Circuits was our last game in Digital Tentacle. It's a musical puzzle game for iOS, Windows, Mac and Linux. Music and levels have been created by David García, an amazing person and composer. We used Unity to develop this game.

This game is about music. At each level, you have music you have to copy using audio clips. You have to do different tasks like set clips position, set loop counter, etc, to build the final song.


To create a level we use a custom editor inside Unity.

This way, the levels are created very quickly. To generate the playable level, it is only necessary to press the "Generate Circuit" button.


It look obvious that the most important thing in this game is music. It is mandatory that the music sounds perfect and don't be too big on disk space. So in the beginning we used MP3 as a chosen format to store the music, but MP3 has the gapless problem so we changed it to OGG. This works fine in Windows and Mac, but in iOS is not possible to use OGG on Unity, you can use only MP3 or WAV. Unity has a "gapless looping" option when it compresses WAV to MP3, but this doesn't work perfectly, you can still notice a glitch. So we looked for another solution and in the end, this is the way we did it:

  • We save all our music as an OGG file.
  • Rename these files to TXT. This way unity imports them as TextAssets.
  • We use a C++ OGG decoder as a Unity plugin. The input is an OGG file as TextAsset and the output is an array with the OGG file decompressed.

  • So we store all audio clips decompressed in memory (in a class called AudioBuffer) because we have to create the song mixing them. To create the AudioClips used by Unity we do this:

  • We create a class called ClipMixer. This class has a method AddAudioBuffer( AudioBuffer _buffer, float _time ) that we use to compose the song.
  • When all AudioBuffers have been added, the AudioClip is created: AudioClip.Create( "ClipMixer", mSamplesLength, SoundManager.mChannels, SoundManager.mFrequency, false, true, OnAudioRead, OnAudioSetPosition ) We know the length of the clip because we calculated it on AddAudioBuffer method. Channels and Frequency are constants, and OnAudioRead and OnAudioSetPosition are callbacks because the clip is created as a stream.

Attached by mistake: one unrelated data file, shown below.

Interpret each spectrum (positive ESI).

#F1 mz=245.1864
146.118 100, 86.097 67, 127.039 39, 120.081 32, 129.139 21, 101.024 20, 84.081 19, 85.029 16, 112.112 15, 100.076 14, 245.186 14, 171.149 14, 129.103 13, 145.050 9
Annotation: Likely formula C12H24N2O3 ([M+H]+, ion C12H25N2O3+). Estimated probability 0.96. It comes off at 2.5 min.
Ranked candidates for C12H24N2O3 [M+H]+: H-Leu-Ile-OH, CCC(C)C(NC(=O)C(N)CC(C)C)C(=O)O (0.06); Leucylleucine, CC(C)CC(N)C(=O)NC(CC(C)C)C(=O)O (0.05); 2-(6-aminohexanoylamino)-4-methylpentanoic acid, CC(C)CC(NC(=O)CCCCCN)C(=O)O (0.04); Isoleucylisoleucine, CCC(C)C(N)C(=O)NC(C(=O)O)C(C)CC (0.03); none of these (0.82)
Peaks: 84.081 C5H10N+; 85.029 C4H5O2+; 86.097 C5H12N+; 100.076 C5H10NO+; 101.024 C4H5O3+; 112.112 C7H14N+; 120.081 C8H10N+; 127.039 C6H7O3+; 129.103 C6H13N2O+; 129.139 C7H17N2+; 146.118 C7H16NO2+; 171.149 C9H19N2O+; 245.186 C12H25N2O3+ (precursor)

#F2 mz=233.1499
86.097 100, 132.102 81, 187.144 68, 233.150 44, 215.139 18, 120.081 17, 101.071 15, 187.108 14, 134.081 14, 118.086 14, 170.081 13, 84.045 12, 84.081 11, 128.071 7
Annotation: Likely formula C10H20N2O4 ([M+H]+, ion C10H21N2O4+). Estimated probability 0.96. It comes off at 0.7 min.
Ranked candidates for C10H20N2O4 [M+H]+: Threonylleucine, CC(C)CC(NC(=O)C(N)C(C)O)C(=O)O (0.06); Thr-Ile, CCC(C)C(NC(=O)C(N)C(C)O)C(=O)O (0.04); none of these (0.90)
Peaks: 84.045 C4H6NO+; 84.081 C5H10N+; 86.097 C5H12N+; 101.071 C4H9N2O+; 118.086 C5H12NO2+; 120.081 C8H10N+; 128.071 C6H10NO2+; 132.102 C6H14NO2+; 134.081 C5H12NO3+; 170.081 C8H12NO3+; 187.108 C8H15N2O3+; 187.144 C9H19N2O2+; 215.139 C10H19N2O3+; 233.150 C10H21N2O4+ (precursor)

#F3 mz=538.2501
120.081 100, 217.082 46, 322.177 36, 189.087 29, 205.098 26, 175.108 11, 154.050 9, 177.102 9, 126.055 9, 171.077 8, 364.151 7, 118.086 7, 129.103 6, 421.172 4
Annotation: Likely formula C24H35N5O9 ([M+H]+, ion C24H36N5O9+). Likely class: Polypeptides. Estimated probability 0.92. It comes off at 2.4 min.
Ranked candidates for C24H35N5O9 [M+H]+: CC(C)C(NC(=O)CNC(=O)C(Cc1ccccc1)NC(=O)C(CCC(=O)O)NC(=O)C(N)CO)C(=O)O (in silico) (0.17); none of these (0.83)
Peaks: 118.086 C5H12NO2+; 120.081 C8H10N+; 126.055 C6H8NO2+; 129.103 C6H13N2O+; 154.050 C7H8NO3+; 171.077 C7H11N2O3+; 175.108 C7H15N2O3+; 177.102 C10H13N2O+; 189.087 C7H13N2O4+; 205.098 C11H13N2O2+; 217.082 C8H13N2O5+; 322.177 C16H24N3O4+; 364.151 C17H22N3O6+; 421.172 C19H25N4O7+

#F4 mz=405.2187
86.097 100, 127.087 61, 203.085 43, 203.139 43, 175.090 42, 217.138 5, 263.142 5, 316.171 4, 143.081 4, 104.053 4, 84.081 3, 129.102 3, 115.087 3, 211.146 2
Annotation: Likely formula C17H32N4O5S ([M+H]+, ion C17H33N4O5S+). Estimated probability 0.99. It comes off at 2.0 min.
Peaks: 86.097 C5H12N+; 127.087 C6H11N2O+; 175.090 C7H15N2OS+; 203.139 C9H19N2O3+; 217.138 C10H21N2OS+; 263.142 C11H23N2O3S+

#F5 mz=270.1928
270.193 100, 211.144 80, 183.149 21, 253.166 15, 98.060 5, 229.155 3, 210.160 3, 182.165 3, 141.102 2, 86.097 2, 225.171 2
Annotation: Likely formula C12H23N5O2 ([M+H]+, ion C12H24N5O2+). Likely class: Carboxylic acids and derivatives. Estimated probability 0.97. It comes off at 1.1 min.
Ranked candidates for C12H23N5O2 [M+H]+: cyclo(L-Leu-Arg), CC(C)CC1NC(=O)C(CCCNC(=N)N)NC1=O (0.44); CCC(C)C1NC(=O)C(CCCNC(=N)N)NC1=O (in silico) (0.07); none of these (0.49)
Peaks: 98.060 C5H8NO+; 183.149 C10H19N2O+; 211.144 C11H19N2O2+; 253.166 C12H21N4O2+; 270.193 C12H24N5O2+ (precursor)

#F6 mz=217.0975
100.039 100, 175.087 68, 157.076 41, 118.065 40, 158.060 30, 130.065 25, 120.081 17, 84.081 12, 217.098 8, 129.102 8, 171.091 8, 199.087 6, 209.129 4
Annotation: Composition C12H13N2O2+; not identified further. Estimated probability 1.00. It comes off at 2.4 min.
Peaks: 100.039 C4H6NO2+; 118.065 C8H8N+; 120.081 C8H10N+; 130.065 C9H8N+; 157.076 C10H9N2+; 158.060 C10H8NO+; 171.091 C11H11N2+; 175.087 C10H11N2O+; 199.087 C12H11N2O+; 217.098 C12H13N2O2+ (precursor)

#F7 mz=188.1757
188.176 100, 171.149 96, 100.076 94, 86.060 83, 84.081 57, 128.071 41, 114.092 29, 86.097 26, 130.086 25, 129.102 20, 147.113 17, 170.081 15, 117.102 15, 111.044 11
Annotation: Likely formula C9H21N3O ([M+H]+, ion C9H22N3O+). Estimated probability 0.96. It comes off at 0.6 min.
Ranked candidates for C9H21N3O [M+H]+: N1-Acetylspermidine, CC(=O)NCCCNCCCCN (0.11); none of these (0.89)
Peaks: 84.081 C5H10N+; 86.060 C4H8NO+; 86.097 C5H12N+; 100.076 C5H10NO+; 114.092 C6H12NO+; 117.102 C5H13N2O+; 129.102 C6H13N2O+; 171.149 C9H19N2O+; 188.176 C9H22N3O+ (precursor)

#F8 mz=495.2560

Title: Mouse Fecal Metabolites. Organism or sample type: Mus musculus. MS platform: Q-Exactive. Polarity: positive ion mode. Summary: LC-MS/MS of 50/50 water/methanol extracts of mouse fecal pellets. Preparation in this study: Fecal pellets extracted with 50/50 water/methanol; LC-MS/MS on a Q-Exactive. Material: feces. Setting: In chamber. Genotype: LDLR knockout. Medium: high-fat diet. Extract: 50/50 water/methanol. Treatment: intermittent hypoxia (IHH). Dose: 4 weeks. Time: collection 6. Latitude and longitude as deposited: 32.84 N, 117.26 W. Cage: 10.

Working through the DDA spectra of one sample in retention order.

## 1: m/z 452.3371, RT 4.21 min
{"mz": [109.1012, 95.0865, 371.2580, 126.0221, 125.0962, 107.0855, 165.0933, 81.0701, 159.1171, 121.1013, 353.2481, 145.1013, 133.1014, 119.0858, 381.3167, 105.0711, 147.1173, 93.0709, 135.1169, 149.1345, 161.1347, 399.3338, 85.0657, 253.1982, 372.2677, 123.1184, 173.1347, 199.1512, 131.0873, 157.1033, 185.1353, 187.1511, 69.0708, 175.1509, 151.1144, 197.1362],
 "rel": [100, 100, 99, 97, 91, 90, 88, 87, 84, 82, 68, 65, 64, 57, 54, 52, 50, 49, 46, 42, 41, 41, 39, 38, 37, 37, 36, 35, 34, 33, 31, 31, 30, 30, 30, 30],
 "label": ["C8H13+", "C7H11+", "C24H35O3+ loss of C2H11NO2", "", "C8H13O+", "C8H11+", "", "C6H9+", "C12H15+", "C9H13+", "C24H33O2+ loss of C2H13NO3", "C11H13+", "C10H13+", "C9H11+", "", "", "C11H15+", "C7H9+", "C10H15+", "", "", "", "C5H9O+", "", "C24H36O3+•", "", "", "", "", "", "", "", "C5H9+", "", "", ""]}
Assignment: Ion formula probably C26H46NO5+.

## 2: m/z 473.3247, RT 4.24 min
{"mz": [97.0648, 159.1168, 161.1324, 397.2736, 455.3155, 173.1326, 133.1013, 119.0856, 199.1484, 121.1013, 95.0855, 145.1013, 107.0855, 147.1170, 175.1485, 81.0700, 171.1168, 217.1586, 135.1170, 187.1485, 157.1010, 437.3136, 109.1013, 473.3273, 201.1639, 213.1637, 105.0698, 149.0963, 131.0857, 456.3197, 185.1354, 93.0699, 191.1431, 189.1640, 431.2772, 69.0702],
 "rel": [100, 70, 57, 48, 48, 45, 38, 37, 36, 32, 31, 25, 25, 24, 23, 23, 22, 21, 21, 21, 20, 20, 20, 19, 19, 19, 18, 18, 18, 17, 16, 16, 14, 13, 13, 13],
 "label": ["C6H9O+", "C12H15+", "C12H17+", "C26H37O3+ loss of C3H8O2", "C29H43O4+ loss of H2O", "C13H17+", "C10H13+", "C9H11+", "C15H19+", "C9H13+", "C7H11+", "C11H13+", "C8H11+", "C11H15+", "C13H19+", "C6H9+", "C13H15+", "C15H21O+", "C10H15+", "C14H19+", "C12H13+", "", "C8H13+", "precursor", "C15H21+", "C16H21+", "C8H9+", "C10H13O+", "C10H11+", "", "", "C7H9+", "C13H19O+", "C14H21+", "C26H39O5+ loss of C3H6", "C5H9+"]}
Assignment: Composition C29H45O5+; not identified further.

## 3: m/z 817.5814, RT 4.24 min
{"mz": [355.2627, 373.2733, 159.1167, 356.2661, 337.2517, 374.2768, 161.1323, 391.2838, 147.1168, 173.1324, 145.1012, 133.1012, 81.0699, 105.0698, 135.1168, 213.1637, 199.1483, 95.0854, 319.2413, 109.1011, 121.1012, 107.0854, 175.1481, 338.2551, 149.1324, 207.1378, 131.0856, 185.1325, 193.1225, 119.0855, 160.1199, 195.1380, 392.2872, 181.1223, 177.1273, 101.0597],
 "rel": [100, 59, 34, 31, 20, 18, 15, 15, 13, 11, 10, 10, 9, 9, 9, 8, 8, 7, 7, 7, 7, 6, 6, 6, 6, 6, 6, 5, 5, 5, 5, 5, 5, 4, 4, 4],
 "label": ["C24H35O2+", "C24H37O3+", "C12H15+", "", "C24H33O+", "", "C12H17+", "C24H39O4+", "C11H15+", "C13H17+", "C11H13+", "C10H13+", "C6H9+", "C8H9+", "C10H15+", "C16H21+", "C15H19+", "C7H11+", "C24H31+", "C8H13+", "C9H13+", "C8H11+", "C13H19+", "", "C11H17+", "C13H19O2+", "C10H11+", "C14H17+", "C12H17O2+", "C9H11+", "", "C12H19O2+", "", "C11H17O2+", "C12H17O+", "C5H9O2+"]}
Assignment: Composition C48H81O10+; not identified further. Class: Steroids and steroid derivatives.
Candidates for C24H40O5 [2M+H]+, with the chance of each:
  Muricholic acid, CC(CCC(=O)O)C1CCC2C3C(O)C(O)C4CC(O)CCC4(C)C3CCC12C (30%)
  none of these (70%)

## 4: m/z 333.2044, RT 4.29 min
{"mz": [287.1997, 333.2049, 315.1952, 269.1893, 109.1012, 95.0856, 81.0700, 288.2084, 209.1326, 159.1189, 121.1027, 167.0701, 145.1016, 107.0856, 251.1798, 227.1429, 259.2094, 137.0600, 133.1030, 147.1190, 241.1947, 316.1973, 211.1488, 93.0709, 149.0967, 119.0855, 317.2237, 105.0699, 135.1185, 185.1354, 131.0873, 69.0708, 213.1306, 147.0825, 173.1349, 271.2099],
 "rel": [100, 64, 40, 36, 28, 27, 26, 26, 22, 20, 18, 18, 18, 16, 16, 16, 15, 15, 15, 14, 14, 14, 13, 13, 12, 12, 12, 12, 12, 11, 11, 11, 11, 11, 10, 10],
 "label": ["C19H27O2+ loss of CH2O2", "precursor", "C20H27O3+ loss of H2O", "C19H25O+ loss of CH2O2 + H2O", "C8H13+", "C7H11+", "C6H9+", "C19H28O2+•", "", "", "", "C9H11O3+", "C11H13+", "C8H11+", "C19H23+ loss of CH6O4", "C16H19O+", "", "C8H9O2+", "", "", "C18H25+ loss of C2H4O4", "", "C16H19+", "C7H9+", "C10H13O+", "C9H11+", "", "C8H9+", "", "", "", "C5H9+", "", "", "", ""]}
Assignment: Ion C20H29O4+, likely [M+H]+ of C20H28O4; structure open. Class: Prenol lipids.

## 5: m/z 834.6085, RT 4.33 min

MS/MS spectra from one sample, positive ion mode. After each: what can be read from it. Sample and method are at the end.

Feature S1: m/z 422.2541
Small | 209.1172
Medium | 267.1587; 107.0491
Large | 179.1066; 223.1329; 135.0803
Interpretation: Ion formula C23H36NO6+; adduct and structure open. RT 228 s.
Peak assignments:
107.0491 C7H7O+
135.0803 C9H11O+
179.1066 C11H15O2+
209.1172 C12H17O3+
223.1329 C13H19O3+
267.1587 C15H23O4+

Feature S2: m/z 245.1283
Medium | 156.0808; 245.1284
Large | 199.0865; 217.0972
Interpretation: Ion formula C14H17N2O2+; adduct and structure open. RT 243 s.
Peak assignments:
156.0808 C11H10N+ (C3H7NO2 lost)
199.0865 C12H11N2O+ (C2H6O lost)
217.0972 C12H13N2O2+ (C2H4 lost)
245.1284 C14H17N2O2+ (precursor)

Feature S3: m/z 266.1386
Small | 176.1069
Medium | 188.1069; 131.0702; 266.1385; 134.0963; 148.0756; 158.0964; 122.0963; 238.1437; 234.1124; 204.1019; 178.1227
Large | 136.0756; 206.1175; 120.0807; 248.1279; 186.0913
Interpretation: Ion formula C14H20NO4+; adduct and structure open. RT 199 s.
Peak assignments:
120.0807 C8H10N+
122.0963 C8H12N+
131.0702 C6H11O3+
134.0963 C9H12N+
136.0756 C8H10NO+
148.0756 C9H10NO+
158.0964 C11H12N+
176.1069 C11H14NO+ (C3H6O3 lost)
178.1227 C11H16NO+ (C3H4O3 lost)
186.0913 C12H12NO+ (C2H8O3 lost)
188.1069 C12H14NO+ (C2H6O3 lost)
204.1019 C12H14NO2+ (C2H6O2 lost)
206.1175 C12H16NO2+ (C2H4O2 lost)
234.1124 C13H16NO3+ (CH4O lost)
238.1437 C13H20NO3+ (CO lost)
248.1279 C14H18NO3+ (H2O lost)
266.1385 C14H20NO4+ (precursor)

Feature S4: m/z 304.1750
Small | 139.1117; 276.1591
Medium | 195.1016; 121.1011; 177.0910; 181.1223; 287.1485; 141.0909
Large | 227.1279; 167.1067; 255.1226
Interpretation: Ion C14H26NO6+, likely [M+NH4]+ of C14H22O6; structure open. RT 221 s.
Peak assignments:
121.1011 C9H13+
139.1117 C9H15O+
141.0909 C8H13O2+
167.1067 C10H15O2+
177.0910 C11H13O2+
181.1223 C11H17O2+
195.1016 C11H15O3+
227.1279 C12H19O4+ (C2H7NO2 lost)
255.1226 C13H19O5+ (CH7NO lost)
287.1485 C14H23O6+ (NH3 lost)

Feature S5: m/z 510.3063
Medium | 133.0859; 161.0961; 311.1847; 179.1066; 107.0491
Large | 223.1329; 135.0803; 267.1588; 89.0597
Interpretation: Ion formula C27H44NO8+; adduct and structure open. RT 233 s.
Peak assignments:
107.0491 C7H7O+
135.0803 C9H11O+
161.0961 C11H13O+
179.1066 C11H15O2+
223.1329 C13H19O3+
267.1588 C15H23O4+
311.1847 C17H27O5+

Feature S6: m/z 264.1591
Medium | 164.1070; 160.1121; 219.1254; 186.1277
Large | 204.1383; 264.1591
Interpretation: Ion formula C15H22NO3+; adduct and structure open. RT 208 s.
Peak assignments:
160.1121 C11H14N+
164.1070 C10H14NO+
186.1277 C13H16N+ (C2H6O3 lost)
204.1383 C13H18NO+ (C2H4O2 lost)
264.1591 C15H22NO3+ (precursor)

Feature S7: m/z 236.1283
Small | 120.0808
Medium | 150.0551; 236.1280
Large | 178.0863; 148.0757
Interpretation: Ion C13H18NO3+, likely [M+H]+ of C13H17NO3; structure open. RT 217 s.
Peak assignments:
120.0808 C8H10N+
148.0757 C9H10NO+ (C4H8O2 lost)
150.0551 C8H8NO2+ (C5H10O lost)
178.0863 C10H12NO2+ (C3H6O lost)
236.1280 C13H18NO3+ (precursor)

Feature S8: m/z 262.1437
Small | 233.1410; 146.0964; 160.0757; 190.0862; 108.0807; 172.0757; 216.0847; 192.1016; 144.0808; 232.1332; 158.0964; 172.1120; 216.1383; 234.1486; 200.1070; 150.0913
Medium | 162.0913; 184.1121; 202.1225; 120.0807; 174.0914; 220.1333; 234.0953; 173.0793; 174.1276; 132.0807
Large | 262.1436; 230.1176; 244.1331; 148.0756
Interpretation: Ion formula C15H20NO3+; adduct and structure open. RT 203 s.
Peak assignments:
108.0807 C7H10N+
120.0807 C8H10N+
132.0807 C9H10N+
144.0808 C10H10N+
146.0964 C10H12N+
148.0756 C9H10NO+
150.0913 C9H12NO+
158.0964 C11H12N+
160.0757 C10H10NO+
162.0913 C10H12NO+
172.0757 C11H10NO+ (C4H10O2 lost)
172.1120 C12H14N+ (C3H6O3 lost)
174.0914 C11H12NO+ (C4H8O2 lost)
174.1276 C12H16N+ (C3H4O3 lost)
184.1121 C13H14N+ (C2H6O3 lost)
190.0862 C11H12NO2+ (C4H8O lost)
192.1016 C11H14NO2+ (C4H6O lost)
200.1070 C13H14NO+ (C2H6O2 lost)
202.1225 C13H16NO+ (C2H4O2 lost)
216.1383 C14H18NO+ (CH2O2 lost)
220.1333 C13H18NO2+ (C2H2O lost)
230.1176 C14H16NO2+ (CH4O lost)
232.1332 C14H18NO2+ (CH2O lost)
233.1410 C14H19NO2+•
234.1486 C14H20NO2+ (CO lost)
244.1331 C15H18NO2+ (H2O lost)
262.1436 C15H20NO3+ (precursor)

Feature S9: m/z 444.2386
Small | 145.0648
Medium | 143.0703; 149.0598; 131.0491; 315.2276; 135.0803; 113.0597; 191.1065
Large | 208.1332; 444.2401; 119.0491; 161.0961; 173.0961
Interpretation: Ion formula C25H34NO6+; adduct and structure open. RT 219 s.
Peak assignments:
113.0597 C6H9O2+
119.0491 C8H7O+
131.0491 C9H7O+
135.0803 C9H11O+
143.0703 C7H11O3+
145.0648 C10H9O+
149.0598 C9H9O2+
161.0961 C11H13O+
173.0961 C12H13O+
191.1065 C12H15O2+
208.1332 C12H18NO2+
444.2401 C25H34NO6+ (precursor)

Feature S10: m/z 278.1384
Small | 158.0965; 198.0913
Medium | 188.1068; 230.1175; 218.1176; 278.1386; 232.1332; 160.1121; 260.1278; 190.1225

• Every time OnAudioRead is called, we know the start position and the length required, so we calculate which AudioBuffers are involved and mix just the required parts of that AudioBuffers.

  • We use this system to compose the final song you have to copy instead of using a sound file (this way we save space on disk). Our musician use a text file to define the positions of the clips, loops, etc. The file looks like this:

                    // Syntax: Time: clip_name [ * loop_counter ] [ > clip_name_to_concatenate ]
                        2: Cir_lev7_mel_1_02sec > Cir_lev7_mel_2
                        14: Cir_lev7_mel_3 > Cir_lev7_mel_4 > Cir_lev7_mel_5
                        2: Cir_lev7_arp_1_02sec * 5 > Cir_lev7_arp_2 * 5


    In the latest update of the game, we included the Circuits composer. With this program, the users can create their own songs using a huge sample library (that is in continuous grown) created by Circuits composer David García and by Circuits users. The created songs and packages can be shared on Steam Workshop.


    In iOS, the game is distributed free. With the free version you can only play a few levels and the game contains ads. If you want all levels and remove the ads you have to buy the complete version of the game. You can do this inside the game as an in-game purchase. Besides, you can buy also some extra points to use different powers inside the game and a package with new audio clips to use in free gameplay mode. We have implemented a coupon system so we can create coupons (8 letters long alphanumerical string) and decide the action of that coupon. A coupon can unlock the full game, give you some extra points and/or unlock the extra audio clips package. This way, we can send coupons to magazines to review the game or to our friends and give them the full game for free.

    We have used Python on Google Application Engine (GAE) to implement the coupons server. The way the coupon system works is like this:

  • We enter our website and create a new coupon. You have to set the game, the platform, the action and the number of uses of the coupon. After this, you have the coupon, for instance: A9XKE3LS.
  • When a person wants to use a coupon, they have to enter it in the game. The game composes a petition to our server, something that looks like this:
    hash_key value is computed using some game information and a password. The server knows how to calculate this, so it compares the petition key to the generated key and if they are differents, it will ignore the petition. Besides, the server checks if the coupon exists and is valid (same game, the same platform and has not been used before).
  • The server responds to the game with a string that contains the information about the actions of the coupon and with another different key to secure the response. The game knows how to calculate the server response key, and if they are different will show an error message in the game.

  • Update: At the end, we decided to sell the complete game without a demo. So, although the whole coupon system was working, we didn't use it.